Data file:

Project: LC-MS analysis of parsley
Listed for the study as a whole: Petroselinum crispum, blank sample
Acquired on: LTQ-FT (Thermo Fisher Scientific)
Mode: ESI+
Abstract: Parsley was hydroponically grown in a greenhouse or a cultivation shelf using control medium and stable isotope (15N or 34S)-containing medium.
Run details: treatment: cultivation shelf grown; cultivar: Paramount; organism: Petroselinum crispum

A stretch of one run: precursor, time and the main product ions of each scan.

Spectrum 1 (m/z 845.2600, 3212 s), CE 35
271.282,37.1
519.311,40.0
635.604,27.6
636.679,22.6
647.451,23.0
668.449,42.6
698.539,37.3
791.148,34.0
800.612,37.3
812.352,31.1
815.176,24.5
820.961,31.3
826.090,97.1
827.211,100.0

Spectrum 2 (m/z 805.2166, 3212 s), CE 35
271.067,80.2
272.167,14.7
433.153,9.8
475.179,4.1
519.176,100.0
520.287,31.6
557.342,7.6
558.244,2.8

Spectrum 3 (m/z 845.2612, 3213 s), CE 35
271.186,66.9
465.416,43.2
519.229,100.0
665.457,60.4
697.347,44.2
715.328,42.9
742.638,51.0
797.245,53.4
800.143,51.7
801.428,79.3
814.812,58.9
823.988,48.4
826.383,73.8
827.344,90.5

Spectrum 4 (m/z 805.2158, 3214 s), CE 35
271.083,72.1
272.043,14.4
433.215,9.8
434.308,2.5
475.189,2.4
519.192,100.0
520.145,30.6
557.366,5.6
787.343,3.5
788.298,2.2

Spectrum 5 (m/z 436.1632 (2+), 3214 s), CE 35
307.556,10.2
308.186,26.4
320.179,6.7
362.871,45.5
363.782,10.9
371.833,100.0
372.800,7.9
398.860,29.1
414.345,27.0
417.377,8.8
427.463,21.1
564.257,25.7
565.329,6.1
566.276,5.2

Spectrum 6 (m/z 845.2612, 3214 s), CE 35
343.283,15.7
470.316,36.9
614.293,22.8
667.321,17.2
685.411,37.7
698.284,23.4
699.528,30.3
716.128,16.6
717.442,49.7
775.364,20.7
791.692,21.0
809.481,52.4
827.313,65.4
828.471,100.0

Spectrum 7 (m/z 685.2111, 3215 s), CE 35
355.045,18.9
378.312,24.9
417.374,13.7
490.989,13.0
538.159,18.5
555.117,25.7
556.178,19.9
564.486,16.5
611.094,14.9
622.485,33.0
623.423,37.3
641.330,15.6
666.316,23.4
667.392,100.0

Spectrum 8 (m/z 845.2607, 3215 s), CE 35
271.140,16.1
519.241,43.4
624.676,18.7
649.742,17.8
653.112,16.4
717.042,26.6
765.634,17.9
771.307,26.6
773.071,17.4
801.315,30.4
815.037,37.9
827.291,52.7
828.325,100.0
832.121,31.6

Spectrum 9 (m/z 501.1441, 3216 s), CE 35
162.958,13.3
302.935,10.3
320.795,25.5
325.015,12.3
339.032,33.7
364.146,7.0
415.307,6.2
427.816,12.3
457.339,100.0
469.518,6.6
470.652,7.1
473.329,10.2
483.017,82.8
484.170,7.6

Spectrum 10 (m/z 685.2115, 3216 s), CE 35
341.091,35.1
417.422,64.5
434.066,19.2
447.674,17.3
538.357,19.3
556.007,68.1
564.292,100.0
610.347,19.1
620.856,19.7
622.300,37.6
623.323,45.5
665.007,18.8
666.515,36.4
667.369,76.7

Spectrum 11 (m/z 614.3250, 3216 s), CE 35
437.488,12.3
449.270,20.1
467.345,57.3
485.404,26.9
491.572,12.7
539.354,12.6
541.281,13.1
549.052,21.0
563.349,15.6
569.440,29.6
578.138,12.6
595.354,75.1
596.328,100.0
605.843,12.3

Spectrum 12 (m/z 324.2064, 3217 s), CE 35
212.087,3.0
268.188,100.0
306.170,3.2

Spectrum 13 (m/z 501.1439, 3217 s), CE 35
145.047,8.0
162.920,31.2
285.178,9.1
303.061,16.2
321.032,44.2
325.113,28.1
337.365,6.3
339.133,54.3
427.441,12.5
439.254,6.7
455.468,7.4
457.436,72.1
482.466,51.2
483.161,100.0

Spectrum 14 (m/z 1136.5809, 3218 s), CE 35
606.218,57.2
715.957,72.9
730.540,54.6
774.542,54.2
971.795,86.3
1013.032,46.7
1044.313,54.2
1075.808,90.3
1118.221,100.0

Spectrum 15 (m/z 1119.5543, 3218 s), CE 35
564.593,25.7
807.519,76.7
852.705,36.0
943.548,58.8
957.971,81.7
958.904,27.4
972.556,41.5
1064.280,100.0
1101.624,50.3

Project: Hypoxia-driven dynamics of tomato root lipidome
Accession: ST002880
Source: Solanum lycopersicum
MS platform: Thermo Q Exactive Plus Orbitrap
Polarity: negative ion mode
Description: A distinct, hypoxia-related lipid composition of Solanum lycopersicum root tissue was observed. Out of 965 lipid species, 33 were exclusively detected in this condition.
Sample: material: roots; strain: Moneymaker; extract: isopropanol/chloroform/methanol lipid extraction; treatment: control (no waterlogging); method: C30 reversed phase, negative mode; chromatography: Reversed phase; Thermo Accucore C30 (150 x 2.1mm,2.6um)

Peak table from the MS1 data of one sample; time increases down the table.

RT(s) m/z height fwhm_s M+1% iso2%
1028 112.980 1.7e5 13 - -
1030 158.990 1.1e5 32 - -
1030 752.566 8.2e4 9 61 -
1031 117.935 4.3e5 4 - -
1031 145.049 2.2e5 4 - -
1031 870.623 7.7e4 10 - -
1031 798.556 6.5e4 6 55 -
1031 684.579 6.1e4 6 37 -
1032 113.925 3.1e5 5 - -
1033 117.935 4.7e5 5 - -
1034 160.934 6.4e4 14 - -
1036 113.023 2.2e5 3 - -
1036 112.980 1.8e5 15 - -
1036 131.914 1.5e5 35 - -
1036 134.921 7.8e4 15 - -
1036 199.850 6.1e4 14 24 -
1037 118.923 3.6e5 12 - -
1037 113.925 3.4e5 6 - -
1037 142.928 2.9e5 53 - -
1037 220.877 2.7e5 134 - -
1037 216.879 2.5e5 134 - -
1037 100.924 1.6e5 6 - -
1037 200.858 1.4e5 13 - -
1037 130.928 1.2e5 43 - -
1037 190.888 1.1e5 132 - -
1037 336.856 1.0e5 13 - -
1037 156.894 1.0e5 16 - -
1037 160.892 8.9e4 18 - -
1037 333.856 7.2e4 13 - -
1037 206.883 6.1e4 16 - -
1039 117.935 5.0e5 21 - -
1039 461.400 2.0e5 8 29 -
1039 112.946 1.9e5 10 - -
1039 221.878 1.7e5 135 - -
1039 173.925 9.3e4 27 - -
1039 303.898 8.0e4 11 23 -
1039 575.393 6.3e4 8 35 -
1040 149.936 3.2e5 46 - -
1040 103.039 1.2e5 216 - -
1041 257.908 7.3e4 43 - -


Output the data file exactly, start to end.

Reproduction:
Project: LC-MS analysis of parsley
Listed for the study as a whole: Petroselinum crispum, blank sample
Acquired on: LTQ-FT (Thermo Fisher Scientific)
Mode: ESI+
Abstract: Parsley was hydroponically grown in a greenhouse or a cultivation shelf using control medium and stable isotope (15N or 34S)-containing medium.
Run details: treatment: cultivation shelf grown; cultivar: Paramount; organism: Petroselinum crispum

A stretch of one run: precursor, time and the main product ions of each scan.

Spectrum 1 (m/z 845.2600, 3212 s), CE 35
271.282,37.1
519.311,40.0
635.604,27.6
636.679,22.6
647.451,23.0
668.449,42.6
698.539,37.3
791.148,34.0
800.612,37.3
812.352,31.1
815.176,24.5
820.961,31.3
826.090,97.1
827.211,100.0

Spectrum 2 (m/z 805.2166, 3212 s), CE 35
271.067,80.2
272.167,14.7
433.153,9.8
475.179,4.1
519.176,100.0
520.287,31.6
557.342,7.6
558.244,2.8

Spectrum 3 (m/z 845.2612, 3213 s), CE 35
271.186,66.9
465.416,43.2
519.229,100.0
665.457,60.4
697.347,44.2
715.328,42.9
742.638,51.0
797.245,53.4
800.143,51.7
801.428,79.3
814.812,58.9
823.988,48.4
826.383,73.8
827.344,90.5

Spectrum 4 (m/z 805.2158, 3214 s), CE 35
271.083,72.1
272.043,14.4
433.215,9.8
434.308,2.5
475.189,2.4
519.192,100.0
520.145,30.6
557.366,5.6
787.343,3.5
788.298,2.2

Spectrum 5 (m/z 436.1632 (2+), 3214 s), CE 35
307.556,10.2
308.186,26.4
320.179,6.7
362.871,45.5
363.782,10.9
371.833,100.0
372.800,7.9
398.860,29.1
414.345,27.0
417.377,8.8
427.463,21.1
564.257,25.7
565.329,6.1
566.276,5.2

Spectrum 6 (m/z 845.2612, 3214 s), CE 35
343.283,15.7
470.316,36.9
614.293,22.8
667.321,17.2
685.411,37.7
698.284,23.4
699.528,30.3
716.128,16.6
717.442,49.7
775.364,20.7
791.692,21.0
809.481,52.4
827.313,65.4
828.471,100.0

Spectrum 7 (m/z 685.2111, 3215 s), CE 35
355.045,18.9
378.312,24.9
417.374,13.7
490.989,13.0
538.159,18.5
555.117,25.7
556.178,19.9
564.486,16.5
611.094,14.9
622.485,33.0
623.423,37.3
641.330,15.6
666.316,23.4
667.392,100.0

Spectrum 8 (m/z 845.2607, 3215 s), CE 35
271.140,16.1
519.241,43.4
624.676,18.7
649.742,17.8
653.112,16.4
717.042,26.6
765.634,17.9
771.307,26.6
773.071,17.4
801.315,30.4
815.037,37.9
827.291,52.7
828.325,100.0
832.121,31.6

Spectrum 9 (m/z 501.1441, 3216 s), CE 35
162.958,13.3
302.935,10.3
320.795,25.5
325.015,12.3
339.032,33.7
364.146,7.0
415.307,6.2
427.816,12.3
457.339,100.0
469.518,6.6
470.652,7.1
473.329,10.2
483.017,82.8
484.170,7.6

Spectrum 10 (m/z 685.2115, 3216 s), CE 35
341.091,35.1
417.422,64.5
434.066,19.2
447.674,17.3
538.357,19.3
556.007,68.1
564.292,100.0
610.347,19.1
620.856,19.7
622.300,37.6
623.323,45.5
665.007,18.8
666.515,36.4
667.369,76.7

Spectrum 11 (m/z 614.3250, 3216 s), CE 35
437.488,12.3
449.270,20.1
467.345,57.3
485.404,26.9
491.572,12.7
539.354,12.6
541.281,13.1
549.052,21.0
563.349,15.6
569.440,29.6
578.138,12.6
595.354,75.1
596.328,100.0
605.843,12.3

Spectrum 12 (m/z 324.2064, 3217 s), CE 35
212.087,3.0
268.188,100.0
306.170,3.2

Spectrum 13 (m/z 501.1439, 3217 s), CE 35
145.047,8.0
162.920,31.2
285.178,9.1
303.061,16.2
321.032,44.2
325.113,28.1
337.365,6.3
339.133,54.3
427.441,12.5
439.254,6.7
455.468,7.4
457.436,72.1
482.466,51.2
483.161,100.0

Spectrum 14 (m/z 1136.5809, 3218 s), CE 35
606.218,57.2
715.957,72.9
730.540,54.6
774.542,54.2
971.795,86.3
1013.032,46.7
1044.313,54.2
1075.808,90.3
1118.221,100.0

Spectrum 15 (m/z 1119.5543, 3218 s), CE 35
564.593,25.7
807.519,76.7
852.705,36.0
943.548,58.8
957.971,81.7
958.904,27.4
972.556,41.5
1064.280,100.0
1101.624,50.3

Project: Hypoxia-driven dynamics of tomato root lipidome
Accession: ST002880
Source: Solanum lycopersicum
MS platform: Thermo Q Exactive Plus Orbitrap
Polarity: negative ion mode
Description: A distinct, hypoxia-related lipid composition of Solanum lycopersicum root tissue was observed. Out of 965 lipid species, 33 were exclusively detected in this condition.
Sample: material: roots; strain: Moneymaker; extract: isopropanol/chloroform/methanol lipid extraction; treatment: control (no waterlogging); method: C30 reversed phase, negative mode; chromatography: Reversed phase; Thermo Accucore C30 (150 x 2.1mm,2.6um)

Peak table from the MS1 data of one sample; time increases down the table.

RT(s) m/z height fwhm_s M+1% iso2%
1028 112.980 1.7e5 13 - -
1030 158.990 1.1e5 32 - -
1030 752.566 8.2e4 9 61 -
1031 117.935 4.3e5 4 - -
1031 145.049 2.2e5 4 - -
1031 870.623 7.7e4 10 - -
1031 798.556 6.5e4 6 55 -
1031 684.579 6.1e4 6 37 -
1032 113.925 3.1e5 5 - -
1033 117.935 4.7e5 5 - -
1034 160.934 6.4e4 14 - -
1036 113.023 2.2e5 3 - -
1036 112.980 1.8e5 15 - -
1036 131.914 1.5e5 35 - -
1036 134.921 7.8e4 15 - -
1036 199.850 6.1e4 14 24 -
1037 118.923 3.6e5 12 - -
1037 113.925 3.4e5 6 - -
1037 142.928 2.9e5 53 - -
1037 220.877 2.7e5 134 - -
1037 216.879 2.5e5 134 - -
1037 100.924 1.6e5 6 - -
1037 200.858 1.4e5 13 - -
1037 130.928 1.2e5 43 - -
1037 190.888 1.1e5 132 - -
1037 336.856 1.0e5 13 - -
1037 156.894 1.0e5 16 - -
1037 160.892 8.9e4 18 - -
1037 333.856 7.2e4 13 - -
1037 206.883 6.1e4 16 - -
1039 117.935 5.0e5 21 - -
1039 461.400 2.0e5 8 29 -
1039 112.946 1.9e5 10 - -
1039 221.878 1.7e5 135 - -
1039 173.925 9.3e4 27 - -
1039 303.898 8.0e4 11 23 -
1039 575.393 6.3e4 8 35 -
1040 149.936 3.2e5 46 - -
1040 103.039 1.2e5 216 - -
1041 257.908 7.3e4 43 - -